Explores techniques of effective written and verbal communication as they pertain to business and professional settings. Working independently and in groups, students will learn to construct informative and persuasive business messages, including written messages (e.g., résumés, letters, press-releases) and oral messages (e.g. interviews and formal presentations).

COM 3450 Technical Writing (3)
Prerequisite: ENGL 1020 or 1030H
This course provides training in effective writing for business and professional settings. In addition to grammar, style, and editing, students will discuss and practice technical writing forms including (but not limited to) procedural reports, problem analyses, recommendation reports and business proposals.

COM 3500: Communication Theory (3)
Prerequisite: COM 3300 or permission of instructor
This course provides students with a detailed examination of the theories and rules that govern communication interactions. The course will cover the dominant paradigms that govern the development of communication theory and the most prominent theories in communication research.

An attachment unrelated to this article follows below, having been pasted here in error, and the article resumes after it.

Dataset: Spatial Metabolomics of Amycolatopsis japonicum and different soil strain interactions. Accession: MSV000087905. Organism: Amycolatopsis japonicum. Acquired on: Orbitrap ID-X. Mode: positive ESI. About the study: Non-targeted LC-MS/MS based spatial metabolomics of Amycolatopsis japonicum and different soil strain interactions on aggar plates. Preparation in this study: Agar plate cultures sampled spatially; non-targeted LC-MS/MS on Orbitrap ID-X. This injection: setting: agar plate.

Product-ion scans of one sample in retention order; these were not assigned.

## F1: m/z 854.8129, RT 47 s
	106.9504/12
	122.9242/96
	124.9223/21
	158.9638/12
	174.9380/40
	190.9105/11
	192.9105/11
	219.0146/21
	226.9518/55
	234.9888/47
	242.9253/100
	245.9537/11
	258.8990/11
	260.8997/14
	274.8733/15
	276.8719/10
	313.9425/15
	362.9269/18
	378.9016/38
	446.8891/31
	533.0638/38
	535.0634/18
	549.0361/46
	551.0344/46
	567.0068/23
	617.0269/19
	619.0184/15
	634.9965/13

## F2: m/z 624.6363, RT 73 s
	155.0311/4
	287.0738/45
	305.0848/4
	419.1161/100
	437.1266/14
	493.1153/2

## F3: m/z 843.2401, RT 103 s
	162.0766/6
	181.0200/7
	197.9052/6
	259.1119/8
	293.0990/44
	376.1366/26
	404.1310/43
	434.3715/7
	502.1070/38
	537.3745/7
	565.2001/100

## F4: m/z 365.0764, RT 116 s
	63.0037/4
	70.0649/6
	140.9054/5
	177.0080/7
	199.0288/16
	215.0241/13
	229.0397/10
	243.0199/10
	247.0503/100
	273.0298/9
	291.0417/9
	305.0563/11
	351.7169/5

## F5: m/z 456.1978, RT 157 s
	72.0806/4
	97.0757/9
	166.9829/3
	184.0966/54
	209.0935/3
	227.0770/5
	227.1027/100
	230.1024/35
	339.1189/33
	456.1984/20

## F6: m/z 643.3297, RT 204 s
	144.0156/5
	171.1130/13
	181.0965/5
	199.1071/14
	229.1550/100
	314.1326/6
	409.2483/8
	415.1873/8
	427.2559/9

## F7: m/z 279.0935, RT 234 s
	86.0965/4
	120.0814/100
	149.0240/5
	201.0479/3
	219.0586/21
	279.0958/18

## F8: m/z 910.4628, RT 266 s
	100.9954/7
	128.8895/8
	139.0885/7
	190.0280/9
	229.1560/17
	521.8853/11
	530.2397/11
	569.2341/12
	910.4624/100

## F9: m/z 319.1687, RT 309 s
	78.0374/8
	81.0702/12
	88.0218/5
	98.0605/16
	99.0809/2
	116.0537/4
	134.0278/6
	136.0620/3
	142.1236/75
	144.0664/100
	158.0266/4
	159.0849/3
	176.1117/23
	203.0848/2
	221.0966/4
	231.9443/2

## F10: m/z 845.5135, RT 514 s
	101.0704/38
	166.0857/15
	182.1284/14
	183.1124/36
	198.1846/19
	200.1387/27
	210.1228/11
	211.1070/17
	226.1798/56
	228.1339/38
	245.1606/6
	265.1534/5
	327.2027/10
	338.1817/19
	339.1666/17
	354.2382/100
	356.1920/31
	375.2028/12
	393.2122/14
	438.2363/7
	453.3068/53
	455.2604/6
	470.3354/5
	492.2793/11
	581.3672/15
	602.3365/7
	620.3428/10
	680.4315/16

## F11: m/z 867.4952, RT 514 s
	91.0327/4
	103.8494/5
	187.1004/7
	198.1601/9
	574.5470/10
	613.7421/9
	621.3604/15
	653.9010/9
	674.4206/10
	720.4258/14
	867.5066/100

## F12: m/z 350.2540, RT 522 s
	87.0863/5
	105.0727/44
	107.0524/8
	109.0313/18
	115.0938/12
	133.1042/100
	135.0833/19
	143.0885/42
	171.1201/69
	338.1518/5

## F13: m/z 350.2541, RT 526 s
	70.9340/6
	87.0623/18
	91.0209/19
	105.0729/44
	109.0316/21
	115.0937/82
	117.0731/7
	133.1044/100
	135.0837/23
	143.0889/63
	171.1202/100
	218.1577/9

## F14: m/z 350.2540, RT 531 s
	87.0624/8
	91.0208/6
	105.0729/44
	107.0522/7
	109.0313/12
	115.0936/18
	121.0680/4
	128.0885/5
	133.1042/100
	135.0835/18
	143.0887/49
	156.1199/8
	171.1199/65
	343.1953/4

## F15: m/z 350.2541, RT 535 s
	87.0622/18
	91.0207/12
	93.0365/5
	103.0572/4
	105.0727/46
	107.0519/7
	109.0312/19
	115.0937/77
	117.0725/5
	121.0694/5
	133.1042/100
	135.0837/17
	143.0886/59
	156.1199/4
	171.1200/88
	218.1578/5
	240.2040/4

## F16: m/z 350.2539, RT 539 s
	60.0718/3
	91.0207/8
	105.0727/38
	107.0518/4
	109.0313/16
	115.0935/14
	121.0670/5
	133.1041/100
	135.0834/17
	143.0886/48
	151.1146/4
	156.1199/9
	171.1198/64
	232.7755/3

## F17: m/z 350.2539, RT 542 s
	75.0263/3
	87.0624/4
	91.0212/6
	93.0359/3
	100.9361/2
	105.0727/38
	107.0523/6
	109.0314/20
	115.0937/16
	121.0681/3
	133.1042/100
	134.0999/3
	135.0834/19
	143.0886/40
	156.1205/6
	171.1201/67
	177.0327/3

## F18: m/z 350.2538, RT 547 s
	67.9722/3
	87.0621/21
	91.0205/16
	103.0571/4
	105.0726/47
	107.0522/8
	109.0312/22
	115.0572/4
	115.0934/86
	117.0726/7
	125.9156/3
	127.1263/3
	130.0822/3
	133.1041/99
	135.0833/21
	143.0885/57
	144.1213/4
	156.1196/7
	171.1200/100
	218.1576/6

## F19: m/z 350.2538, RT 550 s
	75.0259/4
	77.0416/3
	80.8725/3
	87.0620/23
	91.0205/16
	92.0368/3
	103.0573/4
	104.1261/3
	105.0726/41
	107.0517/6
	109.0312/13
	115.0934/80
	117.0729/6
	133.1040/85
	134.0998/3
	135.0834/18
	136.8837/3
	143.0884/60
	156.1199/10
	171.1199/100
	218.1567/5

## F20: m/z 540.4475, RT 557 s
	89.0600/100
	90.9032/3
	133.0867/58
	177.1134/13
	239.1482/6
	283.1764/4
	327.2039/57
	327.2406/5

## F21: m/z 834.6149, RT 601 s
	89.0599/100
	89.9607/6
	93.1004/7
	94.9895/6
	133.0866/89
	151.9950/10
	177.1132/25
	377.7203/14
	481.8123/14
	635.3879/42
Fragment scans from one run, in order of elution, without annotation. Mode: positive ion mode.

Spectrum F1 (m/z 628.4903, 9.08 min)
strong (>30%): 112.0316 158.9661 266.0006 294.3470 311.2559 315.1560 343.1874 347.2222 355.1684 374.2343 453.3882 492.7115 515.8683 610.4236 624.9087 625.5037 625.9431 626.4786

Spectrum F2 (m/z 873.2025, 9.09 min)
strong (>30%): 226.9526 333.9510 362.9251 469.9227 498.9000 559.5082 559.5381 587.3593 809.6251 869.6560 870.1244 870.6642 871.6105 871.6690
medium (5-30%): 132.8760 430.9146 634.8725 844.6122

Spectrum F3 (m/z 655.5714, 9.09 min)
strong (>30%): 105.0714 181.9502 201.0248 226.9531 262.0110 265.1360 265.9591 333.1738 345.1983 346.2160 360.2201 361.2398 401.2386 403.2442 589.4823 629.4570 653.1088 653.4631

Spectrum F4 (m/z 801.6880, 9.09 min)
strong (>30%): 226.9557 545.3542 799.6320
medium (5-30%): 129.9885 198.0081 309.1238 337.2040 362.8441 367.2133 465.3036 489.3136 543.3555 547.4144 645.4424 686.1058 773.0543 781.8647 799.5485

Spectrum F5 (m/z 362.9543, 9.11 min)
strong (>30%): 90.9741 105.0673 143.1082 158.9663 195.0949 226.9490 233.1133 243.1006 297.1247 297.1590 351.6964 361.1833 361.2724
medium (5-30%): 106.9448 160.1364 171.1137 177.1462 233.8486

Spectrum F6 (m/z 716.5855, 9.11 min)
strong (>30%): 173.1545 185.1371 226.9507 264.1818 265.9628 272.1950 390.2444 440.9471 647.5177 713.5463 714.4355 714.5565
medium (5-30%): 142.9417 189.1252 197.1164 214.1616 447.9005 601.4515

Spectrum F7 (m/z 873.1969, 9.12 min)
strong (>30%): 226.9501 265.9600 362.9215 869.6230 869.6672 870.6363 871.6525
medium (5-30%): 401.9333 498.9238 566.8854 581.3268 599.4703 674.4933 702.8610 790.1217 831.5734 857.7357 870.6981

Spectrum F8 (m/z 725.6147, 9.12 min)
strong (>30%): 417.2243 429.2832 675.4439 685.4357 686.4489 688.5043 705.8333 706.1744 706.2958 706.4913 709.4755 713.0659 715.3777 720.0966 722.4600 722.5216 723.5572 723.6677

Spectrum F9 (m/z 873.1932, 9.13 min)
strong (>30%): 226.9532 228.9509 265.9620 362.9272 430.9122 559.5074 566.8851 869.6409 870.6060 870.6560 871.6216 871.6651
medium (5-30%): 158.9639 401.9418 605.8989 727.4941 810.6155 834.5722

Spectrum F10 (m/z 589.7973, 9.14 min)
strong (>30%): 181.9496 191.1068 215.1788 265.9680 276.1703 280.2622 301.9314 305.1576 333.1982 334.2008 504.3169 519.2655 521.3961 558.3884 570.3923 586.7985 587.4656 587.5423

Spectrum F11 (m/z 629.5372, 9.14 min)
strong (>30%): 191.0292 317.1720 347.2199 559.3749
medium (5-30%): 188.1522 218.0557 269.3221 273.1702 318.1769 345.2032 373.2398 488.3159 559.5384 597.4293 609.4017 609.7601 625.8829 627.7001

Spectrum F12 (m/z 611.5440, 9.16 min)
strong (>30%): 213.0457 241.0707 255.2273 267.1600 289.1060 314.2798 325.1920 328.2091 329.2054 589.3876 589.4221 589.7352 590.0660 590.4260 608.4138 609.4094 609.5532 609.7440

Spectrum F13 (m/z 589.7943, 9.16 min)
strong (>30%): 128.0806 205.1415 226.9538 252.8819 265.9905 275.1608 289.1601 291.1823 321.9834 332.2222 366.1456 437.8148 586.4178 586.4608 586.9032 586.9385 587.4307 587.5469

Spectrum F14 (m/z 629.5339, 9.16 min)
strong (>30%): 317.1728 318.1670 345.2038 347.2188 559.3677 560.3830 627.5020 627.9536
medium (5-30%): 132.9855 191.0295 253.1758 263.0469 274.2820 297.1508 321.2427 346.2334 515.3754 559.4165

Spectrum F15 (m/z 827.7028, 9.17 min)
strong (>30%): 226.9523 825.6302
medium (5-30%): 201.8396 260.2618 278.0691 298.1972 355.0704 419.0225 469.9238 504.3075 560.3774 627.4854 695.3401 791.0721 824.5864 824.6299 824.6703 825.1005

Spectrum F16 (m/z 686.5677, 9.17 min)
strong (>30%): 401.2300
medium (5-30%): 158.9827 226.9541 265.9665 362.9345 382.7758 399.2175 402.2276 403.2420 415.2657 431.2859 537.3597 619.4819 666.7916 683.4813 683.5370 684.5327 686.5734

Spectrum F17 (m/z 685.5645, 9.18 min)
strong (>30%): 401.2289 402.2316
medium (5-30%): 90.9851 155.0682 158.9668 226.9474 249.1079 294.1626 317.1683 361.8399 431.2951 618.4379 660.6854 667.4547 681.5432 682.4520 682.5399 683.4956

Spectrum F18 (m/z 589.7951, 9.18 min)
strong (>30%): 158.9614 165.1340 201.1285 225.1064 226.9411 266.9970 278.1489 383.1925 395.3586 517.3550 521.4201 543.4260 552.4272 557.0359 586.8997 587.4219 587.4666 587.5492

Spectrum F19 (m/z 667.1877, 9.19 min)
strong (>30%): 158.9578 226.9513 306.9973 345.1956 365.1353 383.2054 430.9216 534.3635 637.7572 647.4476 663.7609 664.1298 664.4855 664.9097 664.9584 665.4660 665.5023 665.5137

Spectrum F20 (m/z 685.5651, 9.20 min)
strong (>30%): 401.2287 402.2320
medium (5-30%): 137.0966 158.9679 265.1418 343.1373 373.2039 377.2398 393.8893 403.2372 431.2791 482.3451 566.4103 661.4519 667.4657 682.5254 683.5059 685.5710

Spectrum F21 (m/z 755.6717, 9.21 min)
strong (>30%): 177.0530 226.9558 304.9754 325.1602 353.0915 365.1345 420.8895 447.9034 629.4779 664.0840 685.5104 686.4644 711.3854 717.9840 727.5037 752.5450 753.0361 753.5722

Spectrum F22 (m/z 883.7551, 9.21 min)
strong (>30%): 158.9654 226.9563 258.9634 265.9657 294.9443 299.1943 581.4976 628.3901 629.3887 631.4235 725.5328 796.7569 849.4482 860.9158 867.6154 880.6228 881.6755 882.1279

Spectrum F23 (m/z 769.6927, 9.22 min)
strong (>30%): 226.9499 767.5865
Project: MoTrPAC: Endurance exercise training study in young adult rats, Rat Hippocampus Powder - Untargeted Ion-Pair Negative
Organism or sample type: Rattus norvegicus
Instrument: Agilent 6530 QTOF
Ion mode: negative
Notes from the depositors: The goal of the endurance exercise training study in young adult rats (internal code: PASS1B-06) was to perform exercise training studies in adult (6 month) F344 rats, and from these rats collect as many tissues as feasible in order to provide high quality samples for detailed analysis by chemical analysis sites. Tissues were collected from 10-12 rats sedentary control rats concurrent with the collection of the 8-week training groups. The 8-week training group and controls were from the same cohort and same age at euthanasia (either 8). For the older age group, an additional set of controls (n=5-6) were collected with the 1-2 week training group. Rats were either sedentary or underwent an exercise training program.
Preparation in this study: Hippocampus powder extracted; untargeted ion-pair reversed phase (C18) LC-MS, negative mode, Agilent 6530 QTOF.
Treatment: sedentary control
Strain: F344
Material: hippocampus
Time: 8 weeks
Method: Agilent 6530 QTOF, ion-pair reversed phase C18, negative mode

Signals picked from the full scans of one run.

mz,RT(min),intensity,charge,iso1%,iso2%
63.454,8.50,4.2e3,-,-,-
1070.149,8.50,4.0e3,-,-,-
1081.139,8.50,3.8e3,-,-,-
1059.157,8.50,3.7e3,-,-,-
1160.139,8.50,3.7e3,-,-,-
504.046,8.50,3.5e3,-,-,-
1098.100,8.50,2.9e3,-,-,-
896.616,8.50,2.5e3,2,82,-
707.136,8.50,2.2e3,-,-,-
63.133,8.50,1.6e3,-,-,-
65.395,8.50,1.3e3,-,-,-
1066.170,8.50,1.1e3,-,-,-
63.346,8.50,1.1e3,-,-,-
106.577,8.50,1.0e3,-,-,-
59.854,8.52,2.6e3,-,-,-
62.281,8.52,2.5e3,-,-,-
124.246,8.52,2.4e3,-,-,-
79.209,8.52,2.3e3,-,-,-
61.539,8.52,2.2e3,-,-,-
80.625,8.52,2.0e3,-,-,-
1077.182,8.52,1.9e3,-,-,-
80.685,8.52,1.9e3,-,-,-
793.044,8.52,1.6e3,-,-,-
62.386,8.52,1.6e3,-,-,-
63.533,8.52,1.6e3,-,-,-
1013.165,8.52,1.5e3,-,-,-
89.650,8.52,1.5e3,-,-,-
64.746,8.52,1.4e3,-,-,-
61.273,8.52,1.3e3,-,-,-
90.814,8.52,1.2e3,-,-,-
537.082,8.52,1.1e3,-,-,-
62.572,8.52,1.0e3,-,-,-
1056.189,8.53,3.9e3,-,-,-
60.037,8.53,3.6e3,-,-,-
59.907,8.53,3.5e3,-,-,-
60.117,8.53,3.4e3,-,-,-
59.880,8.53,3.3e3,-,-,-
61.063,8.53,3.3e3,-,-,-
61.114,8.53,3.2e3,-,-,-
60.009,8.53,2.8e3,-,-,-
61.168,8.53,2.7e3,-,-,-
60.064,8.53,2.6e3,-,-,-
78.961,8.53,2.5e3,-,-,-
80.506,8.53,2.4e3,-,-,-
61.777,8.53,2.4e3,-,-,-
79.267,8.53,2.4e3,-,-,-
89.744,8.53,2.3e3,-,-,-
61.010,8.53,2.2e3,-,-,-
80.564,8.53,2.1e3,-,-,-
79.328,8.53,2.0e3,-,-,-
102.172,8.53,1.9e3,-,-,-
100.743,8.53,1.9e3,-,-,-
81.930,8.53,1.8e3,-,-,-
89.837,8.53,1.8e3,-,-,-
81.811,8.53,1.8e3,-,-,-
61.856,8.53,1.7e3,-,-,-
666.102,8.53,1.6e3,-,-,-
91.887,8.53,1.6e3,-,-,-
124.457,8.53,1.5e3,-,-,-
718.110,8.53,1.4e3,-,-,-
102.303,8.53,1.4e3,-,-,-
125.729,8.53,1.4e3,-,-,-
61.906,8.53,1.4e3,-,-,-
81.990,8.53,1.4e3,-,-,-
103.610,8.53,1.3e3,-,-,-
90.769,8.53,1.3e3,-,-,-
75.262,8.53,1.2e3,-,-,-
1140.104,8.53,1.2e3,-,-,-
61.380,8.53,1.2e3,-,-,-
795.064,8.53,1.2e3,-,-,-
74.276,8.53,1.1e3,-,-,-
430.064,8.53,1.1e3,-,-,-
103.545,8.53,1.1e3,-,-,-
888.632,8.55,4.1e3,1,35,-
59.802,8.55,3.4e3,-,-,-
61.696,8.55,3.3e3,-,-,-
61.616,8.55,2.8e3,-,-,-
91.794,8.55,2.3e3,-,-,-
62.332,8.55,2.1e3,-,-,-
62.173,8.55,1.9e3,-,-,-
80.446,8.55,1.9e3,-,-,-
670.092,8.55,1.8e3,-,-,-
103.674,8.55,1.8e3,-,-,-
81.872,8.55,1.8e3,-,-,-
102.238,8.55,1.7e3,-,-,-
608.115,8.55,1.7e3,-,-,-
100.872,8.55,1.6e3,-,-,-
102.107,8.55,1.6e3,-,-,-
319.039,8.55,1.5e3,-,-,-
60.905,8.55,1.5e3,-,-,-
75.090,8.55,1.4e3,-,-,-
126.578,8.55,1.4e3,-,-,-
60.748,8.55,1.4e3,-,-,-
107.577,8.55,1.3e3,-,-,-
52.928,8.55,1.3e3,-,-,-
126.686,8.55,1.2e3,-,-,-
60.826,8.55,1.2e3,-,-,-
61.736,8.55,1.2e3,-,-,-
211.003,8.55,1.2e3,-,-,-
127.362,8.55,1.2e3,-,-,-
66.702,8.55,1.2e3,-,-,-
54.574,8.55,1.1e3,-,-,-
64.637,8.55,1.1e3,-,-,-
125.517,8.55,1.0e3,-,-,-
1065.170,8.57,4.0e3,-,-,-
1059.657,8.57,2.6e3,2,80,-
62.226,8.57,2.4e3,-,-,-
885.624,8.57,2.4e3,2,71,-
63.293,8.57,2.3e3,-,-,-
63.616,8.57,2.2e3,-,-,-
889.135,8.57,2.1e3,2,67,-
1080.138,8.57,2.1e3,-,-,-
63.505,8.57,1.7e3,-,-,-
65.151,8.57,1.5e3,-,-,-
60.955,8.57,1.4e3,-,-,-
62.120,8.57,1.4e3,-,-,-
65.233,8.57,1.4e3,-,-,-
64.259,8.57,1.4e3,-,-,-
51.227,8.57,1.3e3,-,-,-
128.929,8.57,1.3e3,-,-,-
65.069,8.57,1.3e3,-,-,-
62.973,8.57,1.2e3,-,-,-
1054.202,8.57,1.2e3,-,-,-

COM 3700: Quantitative Research Methods (3)
Prerequisites: MTH 1180 or AJU/PSY/SOC 3025
This course is designed to introduce students to the study of communication as a social science. After successfully completing the course, a student should understand the process of using systematic scientific inquiry to address questions and issues in communication. Students should have a working knowledge of how to interpret basic statistics before entering this course. The course will serve as the basis for understanding the primary research studies utilized in other communication courses.

COM 3750: Qualitative Research Methods (3)